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Incident Name:
Date:  6/23/1988
Personnel: Tommy Hale
Age: 40
Agency/Organization: Birmingham Fire and Rescue, Birmingham, AL
Position: firefighter

Summary:  On June 23, 1988, Birmingham, Alabama Firefighter Tommy Hale died of heat stroke while fighting a wildland fire. Lieutenant Hale, an eighteen-year veteran, had been using a brush rake on the fireline while wearing his full structural PPE. He was noted missing and found three hours later in an area unaffected by the fire. When searchers located his body, he was still in his PPE. Clad in his fire protection coat, pants, boots, and red fire hat, Hale was found face down on a log in the ravine holding the rake in his right hand.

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Birmingham, AL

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Reports, Documentation, Lessons Learned

  • Excerpt from Protective Clothing for Wildland Fire Suppression ...

    Protective Clothing for Wildland Fire Suppression

    The article that this was transcribed from is no longer online -- was at tinhelmet.com under archives_files/mauney_wildland.pdf

    The following portion was apparently a MTDC review of deaths of firefighters (1985-1999) wearing Personal Protective Equipment (PPE) not designed for wildland fire conditions.

    The following has info on firefighters that died... Ch 8 (pp 26-27) heart attack and heat stroke fatalities.

    "The following individual firefighter fatality information was obtained from NFPA, NIOSH, and OSHA investigation reports as well as personal interviews with department personnel."

    6.1 East Coast Fatalities

    (snip)

    On June 23, 1988, Birmingham, Alabama Firefighter Tommy Hale died of heat stroke while fighting a wildland fire. Lieutenant Hale, an eighteen-year veteran, had been using a brush rake on the fireline while wearing his full structural PPE. He was noted missing and found three hours later in an area unaffected by the fire. When searchers located his body, he was still in his PPE. Clad in his fire protection coat, pants, boots, and red fire hat, Hale was found face down on a log in the ravine holding the rake in his right hand.

    His wife filed suit with the Circuit Court of Jefferson County, AL. The suit alleged that Lt. Hale was required to wear his structural PPE by department policy. The department's policy did not distinguish between structural fires or wooded area fires. The suit claimed that the Birmingham Fire Department was careless and negligent by not taking into account the differences in conditions for fighting structural fires and wooded area fires. It further claimed that compliance with this policy caused the death of Lt. Hale.

    “As a proximate consequence of defendant's negligence, the plaintiffs descendent was burdened with excessive, unnecessary, and foreseeably unhealthy equipment when called to fight the fire. This requirement of excessive equipment and the plaintiff's descendant's expected, understandable and foreseeable compliance with this order combined and concurred to cause the plaintiff's descendant to become overheated, suffer a heat stroke and die.”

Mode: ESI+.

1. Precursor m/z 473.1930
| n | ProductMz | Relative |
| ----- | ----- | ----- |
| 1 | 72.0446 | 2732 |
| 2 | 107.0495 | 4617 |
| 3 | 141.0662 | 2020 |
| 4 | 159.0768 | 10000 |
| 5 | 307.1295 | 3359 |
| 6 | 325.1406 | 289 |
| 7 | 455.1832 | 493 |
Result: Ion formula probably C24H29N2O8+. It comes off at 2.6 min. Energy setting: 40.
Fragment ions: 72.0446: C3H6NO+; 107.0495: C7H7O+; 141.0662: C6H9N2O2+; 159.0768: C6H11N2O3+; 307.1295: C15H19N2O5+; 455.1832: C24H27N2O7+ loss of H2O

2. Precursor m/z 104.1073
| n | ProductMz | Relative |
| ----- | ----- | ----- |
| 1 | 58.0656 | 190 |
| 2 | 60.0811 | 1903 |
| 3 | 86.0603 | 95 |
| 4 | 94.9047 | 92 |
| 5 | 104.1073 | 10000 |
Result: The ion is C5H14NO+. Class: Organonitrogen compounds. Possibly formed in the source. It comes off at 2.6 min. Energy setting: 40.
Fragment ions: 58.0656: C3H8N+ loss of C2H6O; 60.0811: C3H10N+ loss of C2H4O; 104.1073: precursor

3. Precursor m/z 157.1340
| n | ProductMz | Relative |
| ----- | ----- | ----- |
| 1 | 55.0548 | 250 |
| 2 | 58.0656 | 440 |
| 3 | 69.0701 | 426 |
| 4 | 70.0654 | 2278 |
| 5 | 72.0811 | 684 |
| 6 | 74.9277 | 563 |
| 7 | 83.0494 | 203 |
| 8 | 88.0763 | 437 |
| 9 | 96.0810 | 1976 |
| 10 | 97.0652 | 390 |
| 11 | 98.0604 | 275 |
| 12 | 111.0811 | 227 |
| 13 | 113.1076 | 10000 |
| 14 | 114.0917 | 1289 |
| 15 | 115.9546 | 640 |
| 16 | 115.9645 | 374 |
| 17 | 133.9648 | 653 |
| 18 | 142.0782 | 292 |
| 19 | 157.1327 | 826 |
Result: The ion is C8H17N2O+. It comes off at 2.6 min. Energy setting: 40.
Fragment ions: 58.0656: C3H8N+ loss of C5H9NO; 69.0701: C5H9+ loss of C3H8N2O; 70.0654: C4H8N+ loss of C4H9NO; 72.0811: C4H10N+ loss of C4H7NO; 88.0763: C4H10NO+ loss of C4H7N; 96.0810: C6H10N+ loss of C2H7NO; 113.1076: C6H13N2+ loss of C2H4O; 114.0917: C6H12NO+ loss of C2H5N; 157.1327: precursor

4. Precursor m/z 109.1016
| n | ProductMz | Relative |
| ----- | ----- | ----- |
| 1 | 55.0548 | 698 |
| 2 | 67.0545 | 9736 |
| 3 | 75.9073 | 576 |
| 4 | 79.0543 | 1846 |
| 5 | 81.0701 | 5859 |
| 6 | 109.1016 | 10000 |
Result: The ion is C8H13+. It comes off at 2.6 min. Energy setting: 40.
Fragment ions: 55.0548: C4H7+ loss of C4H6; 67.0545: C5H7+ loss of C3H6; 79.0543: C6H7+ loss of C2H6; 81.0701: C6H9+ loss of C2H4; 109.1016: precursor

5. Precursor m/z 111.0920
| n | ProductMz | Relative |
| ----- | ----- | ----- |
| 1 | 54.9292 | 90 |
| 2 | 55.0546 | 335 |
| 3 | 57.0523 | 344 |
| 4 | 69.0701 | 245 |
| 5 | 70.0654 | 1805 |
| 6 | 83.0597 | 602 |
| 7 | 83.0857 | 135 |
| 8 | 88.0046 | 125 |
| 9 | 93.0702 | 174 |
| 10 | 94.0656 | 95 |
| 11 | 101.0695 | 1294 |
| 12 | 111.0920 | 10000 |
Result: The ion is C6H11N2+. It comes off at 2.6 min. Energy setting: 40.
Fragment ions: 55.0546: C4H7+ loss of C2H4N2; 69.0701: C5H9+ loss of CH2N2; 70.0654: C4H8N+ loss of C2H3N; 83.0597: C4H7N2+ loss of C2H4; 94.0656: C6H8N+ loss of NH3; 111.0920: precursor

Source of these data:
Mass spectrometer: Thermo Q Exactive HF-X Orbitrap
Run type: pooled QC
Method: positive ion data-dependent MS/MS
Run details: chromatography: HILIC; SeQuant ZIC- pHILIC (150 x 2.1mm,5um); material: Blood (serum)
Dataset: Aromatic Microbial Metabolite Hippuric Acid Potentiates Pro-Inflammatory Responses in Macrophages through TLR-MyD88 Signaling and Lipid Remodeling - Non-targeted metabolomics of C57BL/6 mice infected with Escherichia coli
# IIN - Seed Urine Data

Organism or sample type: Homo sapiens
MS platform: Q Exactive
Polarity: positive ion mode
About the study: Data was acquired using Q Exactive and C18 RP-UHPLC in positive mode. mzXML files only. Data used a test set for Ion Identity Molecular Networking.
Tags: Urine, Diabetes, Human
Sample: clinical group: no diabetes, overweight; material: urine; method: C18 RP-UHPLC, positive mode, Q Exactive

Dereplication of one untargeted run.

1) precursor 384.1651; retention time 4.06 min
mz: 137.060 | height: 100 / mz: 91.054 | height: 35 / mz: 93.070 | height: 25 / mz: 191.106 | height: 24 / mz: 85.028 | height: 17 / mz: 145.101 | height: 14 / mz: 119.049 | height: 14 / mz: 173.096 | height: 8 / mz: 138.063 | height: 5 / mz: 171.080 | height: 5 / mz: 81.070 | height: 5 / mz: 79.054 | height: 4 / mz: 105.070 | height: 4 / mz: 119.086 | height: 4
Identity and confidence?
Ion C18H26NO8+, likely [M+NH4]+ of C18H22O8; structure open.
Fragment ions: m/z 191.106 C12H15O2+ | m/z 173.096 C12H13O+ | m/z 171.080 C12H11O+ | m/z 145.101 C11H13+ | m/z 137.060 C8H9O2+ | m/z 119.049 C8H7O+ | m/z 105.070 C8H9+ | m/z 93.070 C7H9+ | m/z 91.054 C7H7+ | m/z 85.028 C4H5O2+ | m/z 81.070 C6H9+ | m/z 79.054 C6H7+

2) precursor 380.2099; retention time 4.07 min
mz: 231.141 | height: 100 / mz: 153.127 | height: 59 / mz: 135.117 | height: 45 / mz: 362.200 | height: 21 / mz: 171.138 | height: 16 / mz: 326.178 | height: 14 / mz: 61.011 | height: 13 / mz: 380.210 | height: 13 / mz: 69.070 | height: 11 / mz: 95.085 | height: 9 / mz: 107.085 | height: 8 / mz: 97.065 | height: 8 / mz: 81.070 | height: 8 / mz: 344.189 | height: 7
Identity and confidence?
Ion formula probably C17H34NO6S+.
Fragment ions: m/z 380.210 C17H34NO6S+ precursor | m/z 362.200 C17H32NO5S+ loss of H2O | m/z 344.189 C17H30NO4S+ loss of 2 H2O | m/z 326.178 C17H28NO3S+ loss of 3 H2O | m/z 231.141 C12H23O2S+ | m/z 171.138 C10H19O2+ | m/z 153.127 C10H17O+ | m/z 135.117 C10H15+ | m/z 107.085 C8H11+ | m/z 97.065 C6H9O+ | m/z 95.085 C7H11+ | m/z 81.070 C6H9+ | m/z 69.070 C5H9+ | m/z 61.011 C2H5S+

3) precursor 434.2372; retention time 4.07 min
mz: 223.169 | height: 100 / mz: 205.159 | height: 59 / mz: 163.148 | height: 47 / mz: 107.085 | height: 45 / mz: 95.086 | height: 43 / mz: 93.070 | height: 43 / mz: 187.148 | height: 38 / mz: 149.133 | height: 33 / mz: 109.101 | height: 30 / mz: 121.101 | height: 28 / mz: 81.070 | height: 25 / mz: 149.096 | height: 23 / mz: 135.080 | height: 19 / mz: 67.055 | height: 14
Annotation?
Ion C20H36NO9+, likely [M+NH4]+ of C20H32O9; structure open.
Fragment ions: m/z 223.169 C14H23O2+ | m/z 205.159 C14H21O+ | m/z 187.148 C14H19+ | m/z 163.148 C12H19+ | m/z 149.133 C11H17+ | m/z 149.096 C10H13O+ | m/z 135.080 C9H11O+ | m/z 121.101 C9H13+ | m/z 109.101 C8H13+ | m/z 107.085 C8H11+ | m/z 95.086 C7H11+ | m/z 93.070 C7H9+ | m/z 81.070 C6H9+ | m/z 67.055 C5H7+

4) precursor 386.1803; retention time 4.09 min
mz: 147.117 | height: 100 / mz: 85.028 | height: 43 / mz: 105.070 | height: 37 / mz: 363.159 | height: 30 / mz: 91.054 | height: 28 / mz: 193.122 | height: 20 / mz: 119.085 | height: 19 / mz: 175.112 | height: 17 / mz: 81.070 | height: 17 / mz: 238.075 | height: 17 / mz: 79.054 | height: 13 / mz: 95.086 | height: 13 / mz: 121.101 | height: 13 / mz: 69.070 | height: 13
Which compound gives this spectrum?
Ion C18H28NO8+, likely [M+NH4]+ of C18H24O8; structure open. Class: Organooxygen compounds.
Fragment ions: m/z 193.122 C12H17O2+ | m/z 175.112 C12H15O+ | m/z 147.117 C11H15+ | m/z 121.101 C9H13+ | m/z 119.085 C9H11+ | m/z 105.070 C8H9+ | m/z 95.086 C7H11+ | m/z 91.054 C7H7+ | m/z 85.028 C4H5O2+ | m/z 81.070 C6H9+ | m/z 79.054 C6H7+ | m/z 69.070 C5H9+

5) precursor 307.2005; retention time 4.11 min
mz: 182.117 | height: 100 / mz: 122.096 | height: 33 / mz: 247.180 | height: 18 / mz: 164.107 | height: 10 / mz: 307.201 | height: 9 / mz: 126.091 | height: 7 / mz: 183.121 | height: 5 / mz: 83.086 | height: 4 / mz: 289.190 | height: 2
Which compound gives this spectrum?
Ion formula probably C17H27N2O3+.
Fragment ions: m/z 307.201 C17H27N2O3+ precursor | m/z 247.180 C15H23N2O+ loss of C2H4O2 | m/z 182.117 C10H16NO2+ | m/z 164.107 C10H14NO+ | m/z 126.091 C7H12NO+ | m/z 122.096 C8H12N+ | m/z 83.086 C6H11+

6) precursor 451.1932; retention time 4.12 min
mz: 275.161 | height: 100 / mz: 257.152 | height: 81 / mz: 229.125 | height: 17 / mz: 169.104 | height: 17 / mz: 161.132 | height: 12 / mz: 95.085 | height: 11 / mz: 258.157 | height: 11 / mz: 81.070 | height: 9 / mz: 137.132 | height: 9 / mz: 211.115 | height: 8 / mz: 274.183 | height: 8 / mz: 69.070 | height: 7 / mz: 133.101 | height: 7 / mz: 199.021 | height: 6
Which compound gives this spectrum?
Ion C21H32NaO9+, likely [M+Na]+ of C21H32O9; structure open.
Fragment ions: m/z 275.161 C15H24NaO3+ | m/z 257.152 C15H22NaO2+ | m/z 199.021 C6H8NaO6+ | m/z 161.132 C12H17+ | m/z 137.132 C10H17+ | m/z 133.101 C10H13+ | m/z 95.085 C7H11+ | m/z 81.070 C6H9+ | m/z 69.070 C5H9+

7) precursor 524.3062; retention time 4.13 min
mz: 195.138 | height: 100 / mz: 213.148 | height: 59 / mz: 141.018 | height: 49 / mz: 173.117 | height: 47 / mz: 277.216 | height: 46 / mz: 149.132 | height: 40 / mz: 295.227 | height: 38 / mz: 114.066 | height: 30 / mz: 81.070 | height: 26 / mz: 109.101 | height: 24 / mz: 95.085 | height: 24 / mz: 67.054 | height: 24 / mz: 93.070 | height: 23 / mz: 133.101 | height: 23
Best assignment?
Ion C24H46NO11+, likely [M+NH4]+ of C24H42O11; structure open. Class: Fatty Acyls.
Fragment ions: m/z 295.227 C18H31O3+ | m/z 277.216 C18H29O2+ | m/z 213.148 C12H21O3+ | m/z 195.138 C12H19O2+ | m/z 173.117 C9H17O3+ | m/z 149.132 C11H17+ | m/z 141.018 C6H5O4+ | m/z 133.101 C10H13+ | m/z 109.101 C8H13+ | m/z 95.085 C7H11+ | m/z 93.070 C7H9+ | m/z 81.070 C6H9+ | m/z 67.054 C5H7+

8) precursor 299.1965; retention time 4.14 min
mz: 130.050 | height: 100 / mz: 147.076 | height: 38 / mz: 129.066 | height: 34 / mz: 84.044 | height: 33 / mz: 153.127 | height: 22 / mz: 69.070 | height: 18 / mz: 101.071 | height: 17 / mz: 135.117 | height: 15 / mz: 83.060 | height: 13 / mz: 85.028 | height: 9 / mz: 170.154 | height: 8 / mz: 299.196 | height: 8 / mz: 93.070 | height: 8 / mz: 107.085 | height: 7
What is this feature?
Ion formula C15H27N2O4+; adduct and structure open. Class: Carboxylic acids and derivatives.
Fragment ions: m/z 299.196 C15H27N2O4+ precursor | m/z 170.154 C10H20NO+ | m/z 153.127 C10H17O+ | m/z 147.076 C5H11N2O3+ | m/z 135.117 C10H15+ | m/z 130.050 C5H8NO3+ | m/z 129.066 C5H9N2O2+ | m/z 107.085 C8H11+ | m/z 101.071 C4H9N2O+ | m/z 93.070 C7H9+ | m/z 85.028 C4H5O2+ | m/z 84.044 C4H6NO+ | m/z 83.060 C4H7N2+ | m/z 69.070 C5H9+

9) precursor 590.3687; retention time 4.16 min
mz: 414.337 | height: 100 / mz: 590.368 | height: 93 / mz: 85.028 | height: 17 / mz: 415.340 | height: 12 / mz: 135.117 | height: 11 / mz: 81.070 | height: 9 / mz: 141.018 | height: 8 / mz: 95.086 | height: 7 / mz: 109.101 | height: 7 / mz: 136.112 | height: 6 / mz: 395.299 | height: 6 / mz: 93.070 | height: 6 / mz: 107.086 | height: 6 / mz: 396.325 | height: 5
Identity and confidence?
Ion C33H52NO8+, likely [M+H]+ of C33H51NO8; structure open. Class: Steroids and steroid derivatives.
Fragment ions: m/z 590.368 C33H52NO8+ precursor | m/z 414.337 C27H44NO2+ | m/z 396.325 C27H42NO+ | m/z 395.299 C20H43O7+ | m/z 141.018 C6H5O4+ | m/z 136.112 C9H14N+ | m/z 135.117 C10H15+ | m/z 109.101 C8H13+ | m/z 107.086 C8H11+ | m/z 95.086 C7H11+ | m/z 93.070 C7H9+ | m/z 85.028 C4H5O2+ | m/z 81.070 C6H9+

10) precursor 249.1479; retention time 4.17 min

On March 3, 1990, the court ruled in favor of the plaintiff and awarded the widow of Tommy Hale a settlement of $384,000. This figure was equivalent to twelve years of Lt. Hale's salary at the time of his death. The City of Birmingham requested a new trial and filed an appeal. Both were dismissed. The front page of the Birmingham Post Herald on March 9, 1990 stated: “The jury ruled that Firefighter Tommy Hale, 39, should not have had to wear the 15-pound uniform that caused him to suffer heatstroke and die while fighting a fire June 24, 1988.”

    The case of Tommy Hale has several interesting points applicable to the present situation in Montgomery County. Unlike Montgomery County, the City of Birmingham did not have significant acreage or numerous responses for wildland fires.

    However, like Montgomery County, the city required the use of full structural PPE on structural fires without making a distinction for wildland fires.

    DFRS SAFETY BULLETIN 96-21 announces in bold letters: Safety tip Number One:

    1. Wear all your assigned fire gear. In addition the DFRS Personal Protective Equipment Risk Assessment requires the use of full protective clothing compliant with NFPA 1971. DFRS Policy 804 insists, Personnel must wear or use only issued/and or approved protective clothing and equipment. Past DFRS Quarterly Drill Manuals, addressing the topic of “extinguishment of ground cover fires,” states: Wear proper protective clothing. Nowhere is NFPA 1977 mentioned.

  • MTDC: 1993 - Components of Wildland Fire Personal Protective Equiipment (PPE)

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